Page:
As described in previous posts, Cyberjaya is one of the two cities that has to relief the growing population in Kuala Lumpur. Let’s have a look at how it is supposed to do that in a sustainable way.
Besides creating economic opportunities, the technology of Cyberjaya is supposed to serve ecologic interests as well. Moreover, Cyberjaya is supposed to become a catalyst for positive change as a model for sustainable future cities. Therefore the city does not only focus on the technological development of tech companies, but of green urban solutions as well, all fixed in the Low Carbon City Framework.
Green city transport is a crucial pillar of the framework. Interesting are not only the hypermodern electric buses driving around in town, but especially fascinating is the rigid limitation of space occupied by parking and roads to 20%.
The green vision of the city is incorporated in the urban greenery, especially when heading to the enormous Cyberjaya Lake Gardens nearby the Minipark. Eventualy green open spaces should occupy at least 10% of the city’s surface according to the Framework. In additional urban greenery such as green roofs have to add up the quality of life in the city.
Another pillar of the City’s Framework is energy production and energy demand. The use of renewable energy in addition to reduced energy demand by higher energy efficient buildings must lower the carbon footprint of the city remarkably.
Eventually, the Framework does exactly what any kind of low carbon strategy should do: taking all elements into account.
Lowering our carbon footprint is not about picking a battle, it is about fighting them all. Lowering energy demand by increasing energy efficiency, providing the still required energy with renewable energy sources, and compensating the still produced carbon with urban greenery, which is actually a natural carbon capture and storage technique.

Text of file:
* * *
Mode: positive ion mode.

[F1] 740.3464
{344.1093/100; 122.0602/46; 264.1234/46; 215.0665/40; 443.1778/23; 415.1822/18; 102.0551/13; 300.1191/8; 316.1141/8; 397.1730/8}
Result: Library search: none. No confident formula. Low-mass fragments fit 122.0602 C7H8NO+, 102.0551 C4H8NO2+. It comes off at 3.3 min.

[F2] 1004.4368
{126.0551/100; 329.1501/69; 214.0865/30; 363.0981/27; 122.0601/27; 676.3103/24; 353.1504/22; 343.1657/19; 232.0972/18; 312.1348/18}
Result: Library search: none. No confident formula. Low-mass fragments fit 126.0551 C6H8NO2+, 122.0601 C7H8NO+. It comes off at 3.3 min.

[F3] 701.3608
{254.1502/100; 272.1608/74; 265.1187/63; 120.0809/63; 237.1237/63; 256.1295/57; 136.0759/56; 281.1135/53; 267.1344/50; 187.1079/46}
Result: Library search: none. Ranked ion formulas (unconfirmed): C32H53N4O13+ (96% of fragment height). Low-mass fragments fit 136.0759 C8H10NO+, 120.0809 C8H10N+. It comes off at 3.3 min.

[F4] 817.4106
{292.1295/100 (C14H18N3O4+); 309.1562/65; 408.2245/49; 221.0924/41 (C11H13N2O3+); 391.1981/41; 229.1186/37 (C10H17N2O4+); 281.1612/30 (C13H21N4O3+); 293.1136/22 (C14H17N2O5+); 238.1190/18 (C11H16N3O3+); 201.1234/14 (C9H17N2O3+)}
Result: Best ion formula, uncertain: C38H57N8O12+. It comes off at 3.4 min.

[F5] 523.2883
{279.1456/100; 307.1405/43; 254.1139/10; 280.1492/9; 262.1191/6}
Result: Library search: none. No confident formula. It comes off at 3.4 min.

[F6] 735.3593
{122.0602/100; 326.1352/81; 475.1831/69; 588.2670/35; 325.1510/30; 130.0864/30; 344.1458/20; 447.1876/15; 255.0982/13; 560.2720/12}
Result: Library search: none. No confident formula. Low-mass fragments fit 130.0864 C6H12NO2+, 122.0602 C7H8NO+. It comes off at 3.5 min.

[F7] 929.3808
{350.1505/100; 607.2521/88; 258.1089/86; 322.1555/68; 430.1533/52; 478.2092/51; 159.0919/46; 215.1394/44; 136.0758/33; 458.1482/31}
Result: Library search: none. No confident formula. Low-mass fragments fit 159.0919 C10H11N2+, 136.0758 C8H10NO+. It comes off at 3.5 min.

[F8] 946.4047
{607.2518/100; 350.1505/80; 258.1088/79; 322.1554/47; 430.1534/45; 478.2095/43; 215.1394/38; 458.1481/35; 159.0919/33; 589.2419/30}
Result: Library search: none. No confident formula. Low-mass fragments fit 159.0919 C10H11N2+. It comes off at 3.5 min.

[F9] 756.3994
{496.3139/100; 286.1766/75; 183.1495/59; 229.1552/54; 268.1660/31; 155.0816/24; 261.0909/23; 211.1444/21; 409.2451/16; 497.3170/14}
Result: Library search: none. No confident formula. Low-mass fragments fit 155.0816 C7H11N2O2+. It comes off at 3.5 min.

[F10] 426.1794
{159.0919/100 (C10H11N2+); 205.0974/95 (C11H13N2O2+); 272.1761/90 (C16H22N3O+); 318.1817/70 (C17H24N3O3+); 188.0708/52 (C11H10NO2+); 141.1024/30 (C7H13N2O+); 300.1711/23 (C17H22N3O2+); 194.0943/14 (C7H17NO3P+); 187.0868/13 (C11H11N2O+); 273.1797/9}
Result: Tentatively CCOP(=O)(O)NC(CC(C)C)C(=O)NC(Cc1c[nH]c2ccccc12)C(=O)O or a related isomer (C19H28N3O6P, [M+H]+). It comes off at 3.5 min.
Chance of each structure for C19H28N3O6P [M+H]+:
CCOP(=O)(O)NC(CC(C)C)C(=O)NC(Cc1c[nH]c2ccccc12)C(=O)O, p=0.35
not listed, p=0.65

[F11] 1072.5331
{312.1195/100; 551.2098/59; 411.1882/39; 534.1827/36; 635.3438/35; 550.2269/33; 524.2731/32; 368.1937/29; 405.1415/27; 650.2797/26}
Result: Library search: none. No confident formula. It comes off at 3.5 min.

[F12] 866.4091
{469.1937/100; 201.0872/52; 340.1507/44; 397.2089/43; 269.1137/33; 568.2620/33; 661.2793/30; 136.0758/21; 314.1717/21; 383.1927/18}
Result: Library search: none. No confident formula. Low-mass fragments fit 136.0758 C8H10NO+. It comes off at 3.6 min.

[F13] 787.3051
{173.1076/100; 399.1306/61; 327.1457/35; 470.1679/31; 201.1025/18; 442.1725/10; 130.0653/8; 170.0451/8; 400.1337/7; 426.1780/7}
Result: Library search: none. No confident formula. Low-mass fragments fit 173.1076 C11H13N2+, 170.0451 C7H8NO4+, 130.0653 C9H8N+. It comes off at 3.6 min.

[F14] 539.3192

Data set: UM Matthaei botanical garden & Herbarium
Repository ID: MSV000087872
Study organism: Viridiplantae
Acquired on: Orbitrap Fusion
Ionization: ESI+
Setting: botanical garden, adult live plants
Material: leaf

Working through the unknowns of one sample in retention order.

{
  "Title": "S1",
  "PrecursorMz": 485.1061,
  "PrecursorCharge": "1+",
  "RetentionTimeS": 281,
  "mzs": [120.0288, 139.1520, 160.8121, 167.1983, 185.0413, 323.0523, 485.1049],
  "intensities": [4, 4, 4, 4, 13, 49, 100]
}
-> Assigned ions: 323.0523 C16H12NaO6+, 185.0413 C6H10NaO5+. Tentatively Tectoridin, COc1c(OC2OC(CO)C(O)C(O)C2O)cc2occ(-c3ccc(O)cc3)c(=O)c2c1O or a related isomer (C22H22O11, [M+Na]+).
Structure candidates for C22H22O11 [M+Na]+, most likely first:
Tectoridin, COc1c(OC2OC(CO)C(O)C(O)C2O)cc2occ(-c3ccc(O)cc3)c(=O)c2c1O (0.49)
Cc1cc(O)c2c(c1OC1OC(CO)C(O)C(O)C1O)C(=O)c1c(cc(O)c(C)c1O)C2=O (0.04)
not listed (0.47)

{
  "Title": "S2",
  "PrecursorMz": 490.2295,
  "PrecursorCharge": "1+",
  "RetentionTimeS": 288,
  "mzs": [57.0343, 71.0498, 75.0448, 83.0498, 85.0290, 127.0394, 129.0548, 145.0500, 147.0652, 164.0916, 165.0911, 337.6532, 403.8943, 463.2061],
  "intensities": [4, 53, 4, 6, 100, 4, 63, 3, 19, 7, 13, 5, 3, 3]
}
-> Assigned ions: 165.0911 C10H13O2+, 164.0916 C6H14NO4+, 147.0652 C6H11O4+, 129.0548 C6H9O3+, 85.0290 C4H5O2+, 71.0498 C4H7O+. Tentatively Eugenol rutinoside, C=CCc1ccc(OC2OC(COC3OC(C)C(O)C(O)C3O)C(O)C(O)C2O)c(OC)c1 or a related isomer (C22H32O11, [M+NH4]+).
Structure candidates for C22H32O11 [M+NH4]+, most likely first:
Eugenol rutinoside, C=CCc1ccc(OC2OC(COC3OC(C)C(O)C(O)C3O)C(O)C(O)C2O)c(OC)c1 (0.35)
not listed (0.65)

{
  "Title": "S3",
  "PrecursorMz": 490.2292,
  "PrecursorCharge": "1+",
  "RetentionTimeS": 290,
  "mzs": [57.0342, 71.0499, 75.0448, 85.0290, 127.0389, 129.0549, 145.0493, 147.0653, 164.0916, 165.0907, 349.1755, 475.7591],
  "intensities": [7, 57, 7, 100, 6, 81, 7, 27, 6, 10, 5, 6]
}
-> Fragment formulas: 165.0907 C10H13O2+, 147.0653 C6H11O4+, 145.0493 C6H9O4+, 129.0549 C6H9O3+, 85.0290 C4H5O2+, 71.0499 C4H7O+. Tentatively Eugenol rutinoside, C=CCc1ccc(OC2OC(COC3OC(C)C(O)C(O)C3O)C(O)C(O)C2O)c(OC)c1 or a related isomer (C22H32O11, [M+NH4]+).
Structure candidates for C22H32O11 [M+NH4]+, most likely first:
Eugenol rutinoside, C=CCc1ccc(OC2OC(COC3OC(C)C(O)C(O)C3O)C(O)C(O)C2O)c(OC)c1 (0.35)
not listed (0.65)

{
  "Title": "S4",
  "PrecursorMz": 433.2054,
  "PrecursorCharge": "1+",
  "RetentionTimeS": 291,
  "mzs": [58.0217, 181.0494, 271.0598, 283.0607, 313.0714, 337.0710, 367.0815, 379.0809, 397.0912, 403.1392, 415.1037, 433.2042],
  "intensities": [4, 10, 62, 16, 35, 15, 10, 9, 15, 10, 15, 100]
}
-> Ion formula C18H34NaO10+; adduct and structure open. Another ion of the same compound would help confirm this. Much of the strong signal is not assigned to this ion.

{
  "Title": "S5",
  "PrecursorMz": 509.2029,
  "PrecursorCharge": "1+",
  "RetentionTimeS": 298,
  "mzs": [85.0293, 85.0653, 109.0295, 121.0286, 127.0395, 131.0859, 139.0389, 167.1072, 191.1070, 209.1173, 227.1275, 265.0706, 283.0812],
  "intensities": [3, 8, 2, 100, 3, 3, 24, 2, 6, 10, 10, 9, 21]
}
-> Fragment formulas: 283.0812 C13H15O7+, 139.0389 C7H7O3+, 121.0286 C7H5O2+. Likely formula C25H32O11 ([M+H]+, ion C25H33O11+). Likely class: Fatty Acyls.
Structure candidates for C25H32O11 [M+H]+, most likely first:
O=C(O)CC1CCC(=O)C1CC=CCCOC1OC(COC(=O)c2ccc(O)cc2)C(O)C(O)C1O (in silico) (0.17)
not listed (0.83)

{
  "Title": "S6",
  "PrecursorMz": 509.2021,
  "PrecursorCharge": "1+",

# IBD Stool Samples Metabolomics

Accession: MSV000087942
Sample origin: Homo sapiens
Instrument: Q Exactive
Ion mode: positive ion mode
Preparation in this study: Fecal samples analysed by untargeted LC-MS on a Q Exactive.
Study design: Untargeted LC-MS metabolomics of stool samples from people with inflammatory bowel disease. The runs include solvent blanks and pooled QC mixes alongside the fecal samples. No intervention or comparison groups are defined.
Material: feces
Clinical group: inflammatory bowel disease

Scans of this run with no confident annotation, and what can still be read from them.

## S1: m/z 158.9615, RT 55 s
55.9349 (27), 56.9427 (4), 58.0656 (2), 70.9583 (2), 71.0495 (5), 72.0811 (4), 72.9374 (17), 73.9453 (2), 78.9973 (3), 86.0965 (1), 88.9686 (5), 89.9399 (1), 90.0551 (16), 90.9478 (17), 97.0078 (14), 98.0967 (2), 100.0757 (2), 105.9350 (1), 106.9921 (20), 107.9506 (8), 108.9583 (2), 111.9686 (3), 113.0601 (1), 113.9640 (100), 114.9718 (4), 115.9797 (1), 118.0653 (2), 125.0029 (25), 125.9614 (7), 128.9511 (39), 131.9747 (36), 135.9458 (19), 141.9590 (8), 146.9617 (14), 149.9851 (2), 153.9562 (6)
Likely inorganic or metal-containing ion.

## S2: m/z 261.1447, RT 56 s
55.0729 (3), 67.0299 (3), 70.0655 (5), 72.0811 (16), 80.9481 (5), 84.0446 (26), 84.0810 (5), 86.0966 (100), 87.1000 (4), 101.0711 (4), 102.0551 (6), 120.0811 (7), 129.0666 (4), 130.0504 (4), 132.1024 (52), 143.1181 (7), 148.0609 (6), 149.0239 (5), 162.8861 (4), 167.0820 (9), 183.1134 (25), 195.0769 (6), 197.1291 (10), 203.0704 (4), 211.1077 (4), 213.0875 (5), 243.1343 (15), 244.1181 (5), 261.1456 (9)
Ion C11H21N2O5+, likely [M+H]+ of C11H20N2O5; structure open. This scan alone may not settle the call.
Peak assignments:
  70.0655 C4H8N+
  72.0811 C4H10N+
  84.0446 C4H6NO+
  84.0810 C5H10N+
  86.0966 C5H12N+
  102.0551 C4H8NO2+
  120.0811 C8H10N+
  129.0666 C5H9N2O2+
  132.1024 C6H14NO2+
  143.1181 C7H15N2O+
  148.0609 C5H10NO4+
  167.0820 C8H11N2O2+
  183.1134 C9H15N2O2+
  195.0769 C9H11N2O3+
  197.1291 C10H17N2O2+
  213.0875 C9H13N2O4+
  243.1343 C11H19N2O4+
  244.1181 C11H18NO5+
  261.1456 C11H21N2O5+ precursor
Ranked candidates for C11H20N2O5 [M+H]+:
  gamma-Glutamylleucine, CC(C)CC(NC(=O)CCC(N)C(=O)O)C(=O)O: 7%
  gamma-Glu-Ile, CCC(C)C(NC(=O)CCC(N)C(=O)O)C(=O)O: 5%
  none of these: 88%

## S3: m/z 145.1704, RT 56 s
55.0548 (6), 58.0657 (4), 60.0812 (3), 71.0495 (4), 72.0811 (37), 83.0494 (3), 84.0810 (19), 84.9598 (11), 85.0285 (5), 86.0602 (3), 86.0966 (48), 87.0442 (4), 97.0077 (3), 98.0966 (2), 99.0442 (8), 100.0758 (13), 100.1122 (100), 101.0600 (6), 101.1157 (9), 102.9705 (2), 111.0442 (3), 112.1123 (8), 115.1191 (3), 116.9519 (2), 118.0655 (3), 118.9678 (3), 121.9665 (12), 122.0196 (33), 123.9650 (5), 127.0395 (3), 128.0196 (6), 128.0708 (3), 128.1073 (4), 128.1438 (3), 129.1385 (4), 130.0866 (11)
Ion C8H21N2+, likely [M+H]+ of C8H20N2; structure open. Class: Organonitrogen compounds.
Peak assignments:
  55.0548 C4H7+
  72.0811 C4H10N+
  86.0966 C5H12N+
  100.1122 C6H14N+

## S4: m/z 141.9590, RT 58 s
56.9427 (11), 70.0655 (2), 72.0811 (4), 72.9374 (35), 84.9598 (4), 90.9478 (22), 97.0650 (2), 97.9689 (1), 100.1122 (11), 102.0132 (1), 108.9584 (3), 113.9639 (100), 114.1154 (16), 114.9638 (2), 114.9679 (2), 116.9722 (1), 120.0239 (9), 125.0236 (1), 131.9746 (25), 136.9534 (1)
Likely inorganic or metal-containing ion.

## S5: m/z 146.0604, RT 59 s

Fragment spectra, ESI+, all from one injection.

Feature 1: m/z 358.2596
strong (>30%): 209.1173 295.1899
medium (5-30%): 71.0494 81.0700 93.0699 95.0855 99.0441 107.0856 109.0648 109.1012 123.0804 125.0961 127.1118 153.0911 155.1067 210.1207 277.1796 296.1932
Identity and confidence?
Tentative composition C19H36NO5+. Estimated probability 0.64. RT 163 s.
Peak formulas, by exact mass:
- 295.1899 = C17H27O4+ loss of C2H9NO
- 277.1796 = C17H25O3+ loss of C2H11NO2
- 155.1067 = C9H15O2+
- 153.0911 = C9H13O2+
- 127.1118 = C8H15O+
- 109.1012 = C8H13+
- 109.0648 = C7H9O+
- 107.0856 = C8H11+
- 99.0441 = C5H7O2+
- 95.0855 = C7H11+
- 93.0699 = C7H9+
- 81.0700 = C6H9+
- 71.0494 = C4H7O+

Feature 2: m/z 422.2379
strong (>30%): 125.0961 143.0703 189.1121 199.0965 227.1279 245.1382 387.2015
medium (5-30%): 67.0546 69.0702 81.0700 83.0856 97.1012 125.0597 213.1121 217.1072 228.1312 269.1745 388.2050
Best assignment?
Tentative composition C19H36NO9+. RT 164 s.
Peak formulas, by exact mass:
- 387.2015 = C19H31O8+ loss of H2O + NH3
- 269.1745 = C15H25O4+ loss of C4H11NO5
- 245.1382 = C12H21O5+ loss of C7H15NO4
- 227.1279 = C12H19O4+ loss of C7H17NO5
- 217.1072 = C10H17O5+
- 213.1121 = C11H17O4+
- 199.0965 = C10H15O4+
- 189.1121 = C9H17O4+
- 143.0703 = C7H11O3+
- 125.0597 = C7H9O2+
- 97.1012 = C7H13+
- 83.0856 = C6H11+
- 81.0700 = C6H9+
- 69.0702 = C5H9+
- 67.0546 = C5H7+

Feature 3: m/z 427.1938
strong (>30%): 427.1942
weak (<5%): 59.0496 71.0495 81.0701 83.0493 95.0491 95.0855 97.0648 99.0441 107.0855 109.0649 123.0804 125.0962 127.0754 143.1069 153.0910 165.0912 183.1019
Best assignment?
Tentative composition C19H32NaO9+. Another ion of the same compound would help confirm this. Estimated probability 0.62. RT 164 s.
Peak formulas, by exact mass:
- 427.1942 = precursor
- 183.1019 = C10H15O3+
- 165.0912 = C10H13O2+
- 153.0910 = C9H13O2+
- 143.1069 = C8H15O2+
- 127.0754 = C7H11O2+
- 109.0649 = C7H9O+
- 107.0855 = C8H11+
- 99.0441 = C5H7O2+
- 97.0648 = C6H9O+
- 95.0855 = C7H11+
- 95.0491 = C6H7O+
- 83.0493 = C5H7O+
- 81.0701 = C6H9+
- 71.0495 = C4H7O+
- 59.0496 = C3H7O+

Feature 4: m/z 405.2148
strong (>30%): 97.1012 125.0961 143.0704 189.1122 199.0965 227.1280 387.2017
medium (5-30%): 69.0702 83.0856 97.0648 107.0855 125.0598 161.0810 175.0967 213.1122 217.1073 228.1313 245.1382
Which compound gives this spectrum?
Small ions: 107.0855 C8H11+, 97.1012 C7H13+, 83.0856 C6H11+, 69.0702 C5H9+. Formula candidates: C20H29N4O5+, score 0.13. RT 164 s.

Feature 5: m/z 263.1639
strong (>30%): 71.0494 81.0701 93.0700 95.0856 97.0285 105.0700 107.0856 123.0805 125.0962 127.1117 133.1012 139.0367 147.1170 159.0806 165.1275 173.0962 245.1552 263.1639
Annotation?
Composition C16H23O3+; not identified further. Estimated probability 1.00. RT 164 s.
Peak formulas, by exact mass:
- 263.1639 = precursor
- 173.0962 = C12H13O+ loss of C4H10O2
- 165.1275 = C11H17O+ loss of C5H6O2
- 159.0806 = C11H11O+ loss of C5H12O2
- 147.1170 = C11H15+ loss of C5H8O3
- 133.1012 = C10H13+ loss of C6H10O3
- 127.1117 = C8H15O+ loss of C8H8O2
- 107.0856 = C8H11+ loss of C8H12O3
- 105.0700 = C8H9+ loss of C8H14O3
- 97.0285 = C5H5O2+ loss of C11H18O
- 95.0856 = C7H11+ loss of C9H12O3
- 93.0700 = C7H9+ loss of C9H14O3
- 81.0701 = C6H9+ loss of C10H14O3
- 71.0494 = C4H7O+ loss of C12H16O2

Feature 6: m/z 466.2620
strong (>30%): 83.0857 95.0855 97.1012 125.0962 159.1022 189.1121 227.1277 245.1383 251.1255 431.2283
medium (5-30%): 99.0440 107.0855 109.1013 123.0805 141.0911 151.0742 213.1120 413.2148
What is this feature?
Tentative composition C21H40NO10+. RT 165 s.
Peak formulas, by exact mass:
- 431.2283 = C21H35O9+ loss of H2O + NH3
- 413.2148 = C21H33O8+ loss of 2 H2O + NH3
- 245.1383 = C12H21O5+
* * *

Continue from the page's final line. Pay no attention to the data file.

In this regard, Cyberjaya has many great examples. The first is the composting system of the city. Cyberjaya has municipal composting machines (3) where residents can deposit their organic material, instead of taking it to a landfill. The three machines together have the capacity to process 150kg organic waste daily.
Another cool example – litteraly – is the district cooling plant which runs chilled water to 40 multi-story buildings via an underground network, providing district cooling while saving 65% of energy compared to traditional air conditioning systems.
Smart and Sustainable
Cyberjaya promotes itself nowadays as a testing ground for smart city pilot projects. And in combination with the attraction of tech hubs, green technology and its sustainable city development vision, I hope the city can really play an important role in the (global) development of not only smart, but sustainable cities as well.
Good to know, ironically, the site is developed on a farmer palm oil plantation; which might mark the envisioned shift towards a knowledge economy.